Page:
DAYTON — Dayton Town Council bid farewell to two of its most important staff members on Monday night, in a meeting fraught with change.
Joe Paxton, interim town superintendent, and Daniel Hanlon, Dayton police chief, will be stepping down before council’s next meeting.
Paxton will be replaced by Angela A. Lawrence on July 8, while Hanlon’s position will be taken over by Lt. Justin Trout on Saturday.
The town will hold a reception at the town hall on Friday between 1 and 3 p.m. to see Hanlon off.
Trout presented Hanlon with a shadowbox containing a variety of Hanlon’s previous badges at Monday night’s meeting.
The police department also welcomed Travis “T.J.” Hooker to the force at the meeting, bringing the town’s police force to full strength, until Friday when Hanlon departs.
“Knowing that one — this is God’s country, and serving these types of folks, I can’t ask for more,” Hooker said.
Hooker has more than 11 years of police experience and worked with Trout in law enforcement in Virginia Beach in the past.
Council also passed two ordinances during the meeting.
The first was an annual update to bring the town in compliance with all laws passed in the most recent General Assembly session and is “perfunctory,” Paxton said.
The updates would take effect on July 1, the same day as the laws approved by the General Assembly.
The other ordinance passed was the introduction of a $5 fee for traffic and criminal offenses that Dayton police write up. Many other police departments, including Harrisonburg and Bridgewater, among others, have passed similar codes, Paxton said.
The funds raised from the tickets will go toward maintenance of the town’s new electronic system, which improves officer safety and department efficiency, Trout said.
The system works by allowing officers to look up information in their cars, instead of having to contact dispatch.
For instance, on Monday, Trout had a stolen car from Washington, D.C., and had to call in to dispatch to run the plates.
“If I was able to type in [the information] myself, it would have sent me an automatic hit that it was a stolen vehicle,” he said.
The system also includes GPS location of officers.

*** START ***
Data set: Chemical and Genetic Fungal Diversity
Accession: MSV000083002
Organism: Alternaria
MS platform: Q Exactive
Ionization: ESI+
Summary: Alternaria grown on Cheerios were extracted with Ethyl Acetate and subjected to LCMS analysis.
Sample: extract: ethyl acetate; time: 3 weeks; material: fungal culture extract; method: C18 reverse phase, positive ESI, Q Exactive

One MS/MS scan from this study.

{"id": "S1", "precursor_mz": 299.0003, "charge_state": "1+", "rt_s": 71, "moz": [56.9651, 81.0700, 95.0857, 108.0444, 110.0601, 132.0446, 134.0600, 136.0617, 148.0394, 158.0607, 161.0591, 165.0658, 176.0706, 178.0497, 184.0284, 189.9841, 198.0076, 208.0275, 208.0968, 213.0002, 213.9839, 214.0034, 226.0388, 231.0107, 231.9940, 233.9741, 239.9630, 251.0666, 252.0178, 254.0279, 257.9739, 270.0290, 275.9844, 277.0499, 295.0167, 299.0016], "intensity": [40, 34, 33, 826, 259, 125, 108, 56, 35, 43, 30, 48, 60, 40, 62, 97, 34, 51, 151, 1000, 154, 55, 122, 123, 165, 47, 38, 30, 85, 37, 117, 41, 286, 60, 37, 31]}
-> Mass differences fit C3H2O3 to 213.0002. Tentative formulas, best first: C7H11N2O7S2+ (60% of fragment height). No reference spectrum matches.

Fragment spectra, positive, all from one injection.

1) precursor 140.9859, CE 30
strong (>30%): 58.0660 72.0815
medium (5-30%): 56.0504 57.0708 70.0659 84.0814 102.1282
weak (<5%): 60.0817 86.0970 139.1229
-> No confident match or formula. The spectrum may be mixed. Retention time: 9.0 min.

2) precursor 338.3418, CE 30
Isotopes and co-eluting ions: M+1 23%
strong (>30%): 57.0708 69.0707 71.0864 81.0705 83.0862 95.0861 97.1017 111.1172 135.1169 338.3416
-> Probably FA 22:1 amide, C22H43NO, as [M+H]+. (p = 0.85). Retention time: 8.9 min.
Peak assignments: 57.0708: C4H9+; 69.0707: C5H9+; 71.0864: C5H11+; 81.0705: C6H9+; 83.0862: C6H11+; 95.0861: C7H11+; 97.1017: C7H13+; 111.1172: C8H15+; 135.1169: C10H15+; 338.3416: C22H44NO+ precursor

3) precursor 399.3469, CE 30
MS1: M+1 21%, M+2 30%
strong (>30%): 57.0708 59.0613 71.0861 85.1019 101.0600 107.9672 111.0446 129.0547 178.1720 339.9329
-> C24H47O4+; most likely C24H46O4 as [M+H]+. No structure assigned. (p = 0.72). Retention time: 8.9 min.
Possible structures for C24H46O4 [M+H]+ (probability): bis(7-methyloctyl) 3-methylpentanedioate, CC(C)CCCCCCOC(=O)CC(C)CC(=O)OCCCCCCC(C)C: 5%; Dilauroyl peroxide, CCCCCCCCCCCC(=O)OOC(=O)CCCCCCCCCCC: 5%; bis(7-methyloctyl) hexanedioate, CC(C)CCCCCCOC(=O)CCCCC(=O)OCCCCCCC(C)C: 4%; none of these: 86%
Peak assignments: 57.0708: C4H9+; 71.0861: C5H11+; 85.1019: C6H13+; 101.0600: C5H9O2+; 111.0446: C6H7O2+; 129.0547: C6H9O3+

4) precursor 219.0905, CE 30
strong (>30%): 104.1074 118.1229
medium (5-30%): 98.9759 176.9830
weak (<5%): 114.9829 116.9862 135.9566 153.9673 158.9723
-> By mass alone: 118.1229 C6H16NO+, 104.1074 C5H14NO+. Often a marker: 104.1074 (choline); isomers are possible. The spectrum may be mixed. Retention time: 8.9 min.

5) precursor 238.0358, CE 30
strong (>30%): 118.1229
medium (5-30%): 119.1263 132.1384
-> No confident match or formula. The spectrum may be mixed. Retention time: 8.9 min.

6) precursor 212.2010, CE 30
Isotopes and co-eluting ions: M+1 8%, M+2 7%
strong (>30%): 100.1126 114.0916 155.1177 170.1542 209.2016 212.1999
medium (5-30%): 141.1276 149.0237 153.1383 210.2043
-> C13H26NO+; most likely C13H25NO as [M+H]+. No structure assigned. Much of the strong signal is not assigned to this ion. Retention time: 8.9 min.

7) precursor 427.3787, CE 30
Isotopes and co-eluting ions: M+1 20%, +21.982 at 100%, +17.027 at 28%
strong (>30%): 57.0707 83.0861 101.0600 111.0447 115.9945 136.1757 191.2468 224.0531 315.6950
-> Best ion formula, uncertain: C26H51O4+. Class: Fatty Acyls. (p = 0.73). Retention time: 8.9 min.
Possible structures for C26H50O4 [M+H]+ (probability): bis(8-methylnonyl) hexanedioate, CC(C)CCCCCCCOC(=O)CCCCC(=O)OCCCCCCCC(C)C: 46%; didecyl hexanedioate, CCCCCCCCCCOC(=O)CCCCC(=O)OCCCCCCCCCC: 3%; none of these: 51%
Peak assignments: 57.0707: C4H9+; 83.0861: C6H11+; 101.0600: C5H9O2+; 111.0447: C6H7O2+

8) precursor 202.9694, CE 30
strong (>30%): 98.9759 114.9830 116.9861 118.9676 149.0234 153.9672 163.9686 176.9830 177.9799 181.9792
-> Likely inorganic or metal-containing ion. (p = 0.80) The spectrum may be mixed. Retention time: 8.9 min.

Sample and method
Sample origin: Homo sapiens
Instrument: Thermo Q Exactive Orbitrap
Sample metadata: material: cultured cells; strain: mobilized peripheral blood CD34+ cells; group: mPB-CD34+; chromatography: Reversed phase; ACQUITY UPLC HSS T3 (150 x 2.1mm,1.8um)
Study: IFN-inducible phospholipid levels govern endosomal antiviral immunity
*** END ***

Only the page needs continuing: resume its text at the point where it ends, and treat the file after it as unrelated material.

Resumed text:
“If an officer is in trouble and they’re not answering their radio, we’re able to pull up on the computer where their location is on a map and respond to help,” Trout said.
The introduction the $5 fee will not change the behavior of the department, he said.
“The goal is not to raise the funding to pay for the service,” Trout said. “Obviously, we’re not going to just go out and write tickets to make the money.”
According to the ordinance, the money generated from the fee can only be used for the maintenance of the electronic system, and not be spent on other town expenses.
“We’re not in the business of arresting and writing tickets to generate revenue,” Trout said.
Though the town was able to take action on the previous two ordinances, council was unable to take action on the town’s charter amendments, due to state law.
Virginia law requires charter amendments to be posted to the public and requires a public hearing before council can approve the changes.
Charter amendments include giving clarity of the powers that the council has, and streamlining processes.
As well, the amendments would change the names of several positions to their mainstream names, such as town superintendent to town manager.
Paxton hopes to have it on the town’s website by the end of the week, he said. And though his time as town superintendent is coming to a close, he’s not done yet, as he will stay on until the day before the next Town Council meeting.
“It’s been fun working to get back into government management again, especially with people who care about their community as much as these folks do,” Paxton said.